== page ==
Tr.impending Doom

By  |  Sunday, August 9, 2009 at 6:25 pm

trimTr.im, one of umpteen URL-shortening services used by Twitterfans and other people who needed to compress long URLs into as little space as possible, is now the first major player among those umpteen servers to call it quits–it’s being shuttered by parent company Nambu. The company says it couldn’t figure out how to make money with Tr.im, and couldn’t find anyone interested in taking it over–and that Bit.ly‘s stance as the default URL-shortener used by Twitter itself means that Tr.im would fail in the long run no matter what.

Tr.im was a worthy contender, but there are plenty of other perfectly good competitors out there, so its closure wouldn’t be a huge issue for new URLs that need to be shortened by Tr.im users. What’s worrisome is the status of existing Tr.immed URLs–of which there are scads all over the Web, and which people are continuing to create right now even though the service is closing. If Nambu shuts down the servers that forward the short URLs to the original long ones, the Tr.immed versions won’t work. The company doesn’t say what its long-term plans are for existing URLs, but it does A) guarantee that they’ll still work through the end of 2009; and B) say that running the servers is prohibitively expensive. I assume that’s a hint, at least, that Tr.immed URLs will likely stop working sometime next year. (Unless someone else steps in to save the service–which doesn’t seem unthinkable given the attention the shutdown is getting.)

If Tr.im does go away completely, it’s a wake-up call we all knew would come eventually, if we gave the matter any thought. Non-shortened URLs will work forever–as long as the page they’re in and the page they link to exists, they’re good. Shortened ones live and die at the discretion of the company that shortened them for you, assuming it doesn’t go out of business. And nearly everybody in the URL-shortening game is a very small company without a proven plan for economic sustainability.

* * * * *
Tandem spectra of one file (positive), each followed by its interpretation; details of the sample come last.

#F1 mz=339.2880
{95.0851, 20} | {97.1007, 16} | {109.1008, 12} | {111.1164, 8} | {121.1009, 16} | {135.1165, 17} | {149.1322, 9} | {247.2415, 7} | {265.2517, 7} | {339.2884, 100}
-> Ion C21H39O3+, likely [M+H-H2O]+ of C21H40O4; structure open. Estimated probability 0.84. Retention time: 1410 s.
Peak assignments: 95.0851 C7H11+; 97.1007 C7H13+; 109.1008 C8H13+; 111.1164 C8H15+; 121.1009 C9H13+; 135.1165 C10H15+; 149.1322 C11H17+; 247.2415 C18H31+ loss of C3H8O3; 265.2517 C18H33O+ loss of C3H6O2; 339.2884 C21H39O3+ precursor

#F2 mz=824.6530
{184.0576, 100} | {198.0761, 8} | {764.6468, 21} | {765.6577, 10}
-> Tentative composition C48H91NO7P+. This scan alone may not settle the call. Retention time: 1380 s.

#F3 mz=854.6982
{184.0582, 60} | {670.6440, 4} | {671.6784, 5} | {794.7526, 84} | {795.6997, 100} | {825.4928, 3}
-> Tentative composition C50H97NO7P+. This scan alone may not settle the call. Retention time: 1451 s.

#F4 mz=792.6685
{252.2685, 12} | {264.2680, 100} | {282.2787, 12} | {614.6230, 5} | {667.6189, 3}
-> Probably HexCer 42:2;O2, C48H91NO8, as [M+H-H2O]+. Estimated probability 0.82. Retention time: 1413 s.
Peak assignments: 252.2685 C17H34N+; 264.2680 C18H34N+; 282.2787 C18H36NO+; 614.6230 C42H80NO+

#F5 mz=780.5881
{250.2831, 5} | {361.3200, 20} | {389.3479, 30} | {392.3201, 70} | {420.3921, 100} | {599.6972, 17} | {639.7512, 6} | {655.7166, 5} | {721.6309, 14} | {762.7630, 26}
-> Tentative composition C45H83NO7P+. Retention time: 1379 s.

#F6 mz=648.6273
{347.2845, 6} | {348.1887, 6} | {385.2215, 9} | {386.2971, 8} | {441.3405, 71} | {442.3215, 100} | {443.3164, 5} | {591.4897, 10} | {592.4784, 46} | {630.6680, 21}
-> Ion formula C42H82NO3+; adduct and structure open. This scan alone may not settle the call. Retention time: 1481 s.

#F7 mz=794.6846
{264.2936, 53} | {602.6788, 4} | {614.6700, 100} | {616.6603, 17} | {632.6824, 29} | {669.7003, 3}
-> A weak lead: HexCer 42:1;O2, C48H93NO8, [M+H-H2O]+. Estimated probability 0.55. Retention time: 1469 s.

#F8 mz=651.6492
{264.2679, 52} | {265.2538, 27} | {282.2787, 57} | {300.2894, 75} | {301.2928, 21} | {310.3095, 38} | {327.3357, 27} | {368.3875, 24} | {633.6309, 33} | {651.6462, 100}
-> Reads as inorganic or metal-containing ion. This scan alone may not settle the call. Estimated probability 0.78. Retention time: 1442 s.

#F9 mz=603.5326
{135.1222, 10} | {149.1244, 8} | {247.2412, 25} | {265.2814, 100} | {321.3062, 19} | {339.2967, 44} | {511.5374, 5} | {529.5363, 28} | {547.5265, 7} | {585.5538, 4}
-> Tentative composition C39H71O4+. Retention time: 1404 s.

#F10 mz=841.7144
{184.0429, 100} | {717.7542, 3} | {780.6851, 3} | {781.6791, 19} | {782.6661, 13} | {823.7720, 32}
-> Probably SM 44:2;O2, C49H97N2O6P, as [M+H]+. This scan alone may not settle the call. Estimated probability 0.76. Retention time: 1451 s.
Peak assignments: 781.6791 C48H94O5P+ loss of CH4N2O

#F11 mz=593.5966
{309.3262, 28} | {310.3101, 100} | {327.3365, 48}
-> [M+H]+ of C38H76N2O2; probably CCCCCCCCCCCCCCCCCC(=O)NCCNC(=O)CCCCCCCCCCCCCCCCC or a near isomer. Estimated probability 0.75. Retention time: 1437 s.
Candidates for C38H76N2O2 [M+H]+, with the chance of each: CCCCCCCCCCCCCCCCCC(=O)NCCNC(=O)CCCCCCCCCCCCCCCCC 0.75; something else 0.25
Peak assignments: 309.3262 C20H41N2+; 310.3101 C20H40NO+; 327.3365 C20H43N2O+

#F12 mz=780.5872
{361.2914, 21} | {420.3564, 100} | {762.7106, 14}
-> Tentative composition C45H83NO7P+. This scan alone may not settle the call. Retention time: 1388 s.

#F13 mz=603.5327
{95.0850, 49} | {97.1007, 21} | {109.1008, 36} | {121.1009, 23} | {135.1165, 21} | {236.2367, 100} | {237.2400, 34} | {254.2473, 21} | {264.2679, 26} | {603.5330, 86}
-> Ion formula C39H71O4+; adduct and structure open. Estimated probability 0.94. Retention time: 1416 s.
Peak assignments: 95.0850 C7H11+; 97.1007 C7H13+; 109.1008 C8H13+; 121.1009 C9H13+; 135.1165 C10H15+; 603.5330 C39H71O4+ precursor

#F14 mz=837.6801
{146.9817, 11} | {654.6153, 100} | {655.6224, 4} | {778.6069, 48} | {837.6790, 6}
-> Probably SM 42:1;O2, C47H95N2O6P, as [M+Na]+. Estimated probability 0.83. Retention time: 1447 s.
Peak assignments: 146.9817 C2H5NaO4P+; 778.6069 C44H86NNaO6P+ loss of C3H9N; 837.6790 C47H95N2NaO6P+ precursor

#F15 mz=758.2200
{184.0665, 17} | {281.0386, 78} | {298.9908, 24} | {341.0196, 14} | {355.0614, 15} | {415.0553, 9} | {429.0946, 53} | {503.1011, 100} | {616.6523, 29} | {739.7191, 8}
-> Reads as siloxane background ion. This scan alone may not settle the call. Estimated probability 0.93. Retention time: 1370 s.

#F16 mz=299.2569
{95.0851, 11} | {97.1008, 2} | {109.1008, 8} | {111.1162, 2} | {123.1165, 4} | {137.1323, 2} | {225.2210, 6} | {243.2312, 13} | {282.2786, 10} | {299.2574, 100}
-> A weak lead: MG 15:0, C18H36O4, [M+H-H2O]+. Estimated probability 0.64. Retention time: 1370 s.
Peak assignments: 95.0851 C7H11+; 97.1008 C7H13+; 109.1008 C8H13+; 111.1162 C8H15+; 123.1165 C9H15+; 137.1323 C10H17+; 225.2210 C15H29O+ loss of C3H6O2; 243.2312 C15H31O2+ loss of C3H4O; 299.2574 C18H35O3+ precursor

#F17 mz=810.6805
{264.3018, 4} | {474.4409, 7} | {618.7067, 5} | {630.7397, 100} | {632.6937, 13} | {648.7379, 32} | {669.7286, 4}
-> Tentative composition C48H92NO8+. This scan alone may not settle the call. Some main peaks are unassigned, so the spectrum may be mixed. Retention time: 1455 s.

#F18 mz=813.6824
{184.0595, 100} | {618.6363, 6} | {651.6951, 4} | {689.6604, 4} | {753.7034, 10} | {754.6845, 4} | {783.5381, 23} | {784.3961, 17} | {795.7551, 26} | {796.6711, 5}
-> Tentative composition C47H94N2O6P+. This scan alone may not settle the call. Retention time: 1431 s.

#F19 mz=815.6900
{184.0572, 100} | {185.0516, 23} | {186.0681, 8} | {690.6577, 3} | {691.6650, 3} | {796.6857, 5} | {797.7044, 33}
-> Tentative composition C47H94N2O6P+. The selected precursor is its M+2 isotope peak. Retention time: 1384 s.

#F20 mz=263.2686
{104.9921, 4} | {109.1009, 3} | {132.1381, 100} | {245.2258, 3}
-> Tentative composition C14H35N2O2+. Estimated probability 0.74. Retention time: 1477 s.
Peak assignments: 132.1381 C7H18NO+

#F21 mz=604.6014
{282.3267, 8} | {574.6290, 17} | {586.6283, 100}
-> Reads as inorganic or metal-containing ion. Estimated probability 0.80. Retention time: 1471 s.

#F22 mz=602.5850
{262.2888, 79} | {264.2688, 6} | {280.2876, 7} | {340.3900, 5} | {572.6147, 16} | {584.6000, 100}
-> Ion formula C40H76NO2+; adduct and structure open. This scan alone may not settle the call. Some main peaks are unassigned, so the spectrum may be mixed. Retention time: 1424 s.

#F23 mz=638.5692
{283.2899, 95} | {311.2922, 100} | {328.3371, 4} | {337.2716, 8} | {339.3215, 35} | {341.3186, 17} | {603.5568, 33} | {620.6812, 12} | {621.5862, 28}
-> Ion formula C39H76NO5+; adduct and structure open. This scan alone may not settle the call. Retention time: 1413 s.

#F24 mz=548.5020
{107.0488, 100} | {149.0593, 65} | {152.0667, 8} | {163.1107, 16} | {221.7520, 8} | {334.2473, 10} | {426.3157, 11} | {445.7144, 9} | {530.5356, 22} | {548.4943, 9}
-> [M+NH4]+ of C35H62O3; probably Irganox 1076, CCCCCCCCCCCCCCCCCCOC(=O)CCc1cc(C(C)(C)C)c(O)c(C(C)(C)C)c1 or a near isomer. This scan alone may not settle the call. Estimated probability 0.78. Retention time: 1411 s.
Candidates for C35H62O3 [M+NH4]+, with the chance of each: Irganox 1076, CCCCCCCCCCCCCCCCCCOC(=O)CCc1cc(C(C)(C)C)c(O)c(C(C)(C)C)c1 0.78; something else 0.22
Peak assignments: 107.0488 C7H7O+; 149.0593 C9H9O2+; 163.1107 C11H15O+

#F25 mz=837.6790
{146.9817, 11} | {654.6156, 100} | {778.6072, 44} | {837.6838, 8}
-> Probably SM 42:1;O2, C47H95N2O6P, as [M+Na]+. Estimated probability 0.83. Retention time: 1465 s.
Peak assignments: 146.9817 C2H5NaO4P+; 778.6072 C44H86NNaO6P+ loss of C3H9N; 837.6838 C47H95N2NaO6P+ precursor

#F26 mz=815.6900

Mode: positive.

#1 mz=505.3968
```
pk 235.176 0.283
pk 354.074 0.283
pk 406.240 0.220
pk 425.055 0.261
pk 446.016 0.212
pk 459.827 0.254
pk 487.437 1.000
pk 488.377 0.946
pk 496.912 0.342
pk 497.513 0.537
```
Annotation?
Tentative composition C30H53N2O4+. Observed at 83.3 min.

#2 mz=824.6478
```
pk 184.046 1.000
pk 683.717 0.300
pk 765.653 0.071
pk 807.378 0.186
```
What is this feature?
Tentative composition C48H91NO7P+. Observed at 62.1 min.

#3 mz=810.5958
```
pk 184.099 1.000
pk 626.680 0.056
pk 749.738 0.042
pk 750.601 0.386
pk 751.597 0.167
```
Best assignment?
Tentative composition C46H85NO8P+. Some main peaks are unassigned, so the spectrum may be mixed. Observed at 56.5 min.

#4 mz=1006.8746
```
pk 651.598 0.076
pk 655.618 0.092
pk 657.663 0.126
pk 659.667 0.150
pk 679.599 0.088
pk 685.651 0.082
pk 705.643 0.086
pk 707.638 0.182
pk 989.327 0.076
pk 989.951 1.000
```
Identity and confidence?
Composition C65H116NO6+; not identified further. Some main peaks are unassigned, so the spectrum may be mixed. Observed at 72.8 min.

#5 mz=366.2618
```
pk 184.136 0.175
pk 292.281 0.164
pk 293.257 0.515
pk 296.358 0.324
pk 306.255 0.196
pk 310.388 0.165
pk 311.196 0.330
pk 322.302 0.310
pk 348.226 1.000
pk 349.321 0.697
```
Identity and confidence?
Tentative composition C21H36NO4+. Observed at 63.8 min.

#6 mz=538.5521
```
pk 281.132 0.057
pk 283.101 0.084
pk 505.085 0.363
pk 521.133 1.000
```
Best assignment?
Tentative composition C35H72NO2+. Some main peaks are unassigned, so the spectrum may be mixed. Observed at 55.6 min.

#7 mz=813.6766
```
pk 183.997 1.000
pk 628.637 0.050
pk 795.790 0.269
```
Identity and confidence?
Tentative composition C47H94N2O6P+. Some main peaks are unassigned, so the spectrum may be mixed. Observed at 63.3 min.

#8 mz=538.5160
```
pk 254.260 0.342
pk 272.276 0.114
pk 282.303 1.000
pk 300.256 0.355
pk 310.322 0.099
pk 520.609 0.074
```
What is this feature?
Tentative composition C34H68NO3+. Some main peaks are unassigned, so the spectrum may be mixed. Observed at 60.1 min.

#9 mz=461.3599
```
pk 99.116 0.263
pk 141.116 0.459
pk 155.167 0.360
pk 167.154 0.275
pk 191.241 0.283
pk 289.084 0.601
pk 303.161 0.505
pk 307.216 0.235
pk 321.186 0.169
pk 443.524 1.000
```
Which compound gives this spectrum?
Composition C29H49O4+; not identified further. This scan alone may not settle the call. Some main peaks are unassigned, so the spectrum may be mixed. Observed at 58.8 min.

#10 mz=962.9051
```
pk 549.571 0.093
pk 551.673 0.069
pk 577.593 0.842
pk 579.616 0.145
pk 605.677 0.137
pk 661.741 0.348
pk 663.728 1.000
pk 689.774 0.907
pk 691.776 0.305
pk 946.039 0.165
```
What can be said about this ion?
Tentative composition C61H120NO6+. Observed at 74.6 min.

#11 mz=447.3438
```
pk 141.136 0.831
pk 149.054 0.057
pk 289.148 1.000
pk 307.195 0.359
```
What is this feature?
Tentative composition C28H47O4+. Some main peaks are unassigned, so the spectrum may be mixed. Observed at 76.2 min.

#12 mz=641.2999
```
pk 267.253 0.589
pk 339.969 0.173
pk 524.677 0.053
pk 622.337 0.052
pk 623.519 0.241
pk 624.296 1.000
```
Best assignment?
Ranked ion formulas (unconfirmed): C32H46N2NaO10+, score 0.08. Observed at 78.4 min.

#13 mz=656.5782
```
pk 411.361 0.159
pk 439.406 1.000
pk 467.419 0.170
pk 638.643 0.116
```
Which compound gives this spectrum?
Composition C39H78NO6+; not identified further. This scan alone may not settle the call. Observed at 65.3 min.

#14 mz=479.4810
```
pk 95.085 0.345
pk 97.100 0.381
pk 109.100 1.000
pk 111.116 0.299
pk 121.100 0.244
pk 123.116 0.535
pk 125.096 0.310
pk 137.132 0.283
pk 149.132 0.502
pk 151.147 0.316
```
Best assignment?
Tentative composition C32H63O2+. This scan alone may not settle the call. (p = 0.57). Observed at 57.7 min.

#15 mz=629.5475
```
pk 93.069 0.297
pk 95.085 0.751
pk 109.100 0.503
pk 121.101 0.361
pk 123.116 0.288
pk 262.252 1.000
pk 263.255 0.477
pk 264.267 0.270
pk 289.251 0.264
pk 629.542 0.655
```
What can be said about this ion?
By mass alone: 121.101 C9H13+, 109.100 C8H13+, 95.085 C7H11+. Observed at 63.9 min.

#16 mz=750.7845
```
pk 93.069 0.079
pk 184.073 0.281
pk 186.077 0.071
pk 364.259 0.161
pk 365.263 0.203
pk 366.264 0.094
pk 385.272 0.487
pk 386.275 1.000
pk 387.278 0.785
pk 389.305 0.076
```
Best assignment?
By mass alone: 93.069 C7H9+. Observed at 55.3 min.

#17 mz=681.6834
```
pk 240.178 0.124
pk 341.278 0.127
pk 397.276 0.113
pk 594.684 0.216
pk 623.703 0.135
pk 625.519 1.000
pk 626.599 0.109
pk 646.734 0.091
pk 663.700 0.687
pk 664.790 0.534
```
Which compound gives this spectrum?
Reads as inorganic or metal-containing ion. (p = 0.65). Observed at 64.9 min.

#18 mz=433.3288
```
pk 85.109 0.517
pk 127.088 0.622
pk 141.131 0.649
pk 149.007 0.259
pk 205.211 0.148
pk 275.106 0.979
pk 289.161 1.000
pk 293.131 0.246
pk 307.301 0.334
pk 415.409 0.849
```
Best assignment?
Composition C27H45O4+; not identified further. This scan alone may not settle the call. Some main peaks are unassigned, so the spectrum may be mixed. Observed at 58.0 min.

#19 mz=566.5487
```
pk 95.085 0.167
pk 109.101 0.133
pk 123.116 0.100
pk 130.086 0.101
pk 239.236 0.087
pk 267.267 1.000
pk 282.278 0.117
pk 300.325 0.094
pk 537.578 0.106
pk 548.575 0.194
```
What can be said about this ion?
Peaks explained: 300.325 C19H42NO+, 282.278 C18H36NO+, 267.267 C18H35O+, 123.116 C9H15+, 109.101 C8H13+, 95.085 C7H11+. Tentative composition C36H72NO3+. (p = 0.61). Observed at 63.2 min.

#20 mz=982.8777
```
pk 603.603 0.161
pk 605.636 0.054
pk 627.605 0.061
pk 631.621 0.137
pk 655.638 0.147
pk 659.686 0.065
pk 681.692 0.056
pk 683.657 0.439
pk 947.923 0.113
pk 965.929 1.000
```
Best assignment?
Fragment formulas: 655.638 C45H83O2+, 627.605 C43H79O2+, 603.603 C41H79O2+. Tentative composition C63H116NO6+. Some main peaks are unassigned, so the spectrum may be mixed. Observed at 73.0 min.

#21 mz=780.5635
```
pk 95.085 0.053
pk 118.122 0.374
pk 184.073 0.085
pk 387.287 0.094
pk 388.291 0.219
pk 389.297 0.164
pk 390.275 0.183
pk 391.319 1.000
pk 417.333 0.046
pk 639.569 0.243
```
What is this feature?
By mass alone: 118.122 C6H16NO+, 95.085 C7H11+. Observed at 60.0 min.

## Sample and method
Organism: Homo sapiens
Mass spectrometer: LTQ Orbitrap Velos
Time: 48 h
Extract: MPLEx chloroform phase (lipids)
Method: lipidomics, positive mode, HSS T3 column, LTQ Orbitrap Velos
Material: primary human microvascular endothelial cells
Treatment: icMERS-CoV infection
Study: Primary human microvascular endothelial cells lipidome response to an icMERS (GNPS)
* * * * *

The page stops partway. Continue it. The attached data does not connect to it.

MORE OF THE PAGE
All the information contained in millions of tweets with shortened URLs is tremendously valuable–but many of them simply don’t make sense if you can’t click through to the URL that’s been shortened. Sooner or later, Tr.im’s vanishing act is going to remove all the context from vast numbers of tweets, and the folks who suffer won’t be the people who shortened the URLs, but the ones who want to read those tweets.

I don’t have an inkling what Twitter’s long-term URL-shortening strategy is–hey, are there any clues in those stolen documents?–but I hope it intends to start squeezing down its own URLs. For one thing, I have more faith in Twitter being around for the long haul than I do in the viability of existing URL-shortening services. Also, if Twitter goes out of business, than all those tweets containing shortened URLs may disappear anyhow…

 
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5 Comments For This Post

  1. no Says:

    Whatever happened to doing something on the internet FOR FUN. Because you like doing something that provides a service to other people and not because you want to “monetize” everything?

    What idiot thought “we can forward short URLs to long URLs and get rich!” anyway? I mean… duh.

    I have no sympathy for people who fail at trying to make money on the internet. If you’re selling a product (amazon.com), that’s fine. But if you’re just writing stories, articles, making a database, etc.. then just DO IT… FOR THE KICKS. Stop plastering ads everywhere or charging fees. Unless you just want to take donations to help pay for minor expenses, which is fine as far as I’m concerned.

    Besides, how much money were they erally spending on this service? You get a couple servers. You have a simple script and a database that matches hashes to URLs and forwards them. Oooh. How resource intensive!

  2. Patrick Allmond Says:

    This should be a huge wakeup call to people who are betting a big part of their business on any other business that has no way to make money. Especially Twitter. How is twitter going to get monetized? They are making some guesses internally, and you & I definitely do not know. It is very very possible that Twitter could go the same way tr.im has gone. Popularity has nothing to do with the long term success of business. Cash flow does.

  3. Dave Mackey Says:

    Another take on the story…

    http://bit.ly/yEcZ4

    (heh heh)

  4. Marc Says:

    Twitter’s fault for encouraging these silly services, which have a use on IRC – but for most users they present a security risk. The latest craze in web design is search engine friendly URLs – yet services like these ruin all that. Hopefully a sign this fad is on the way out.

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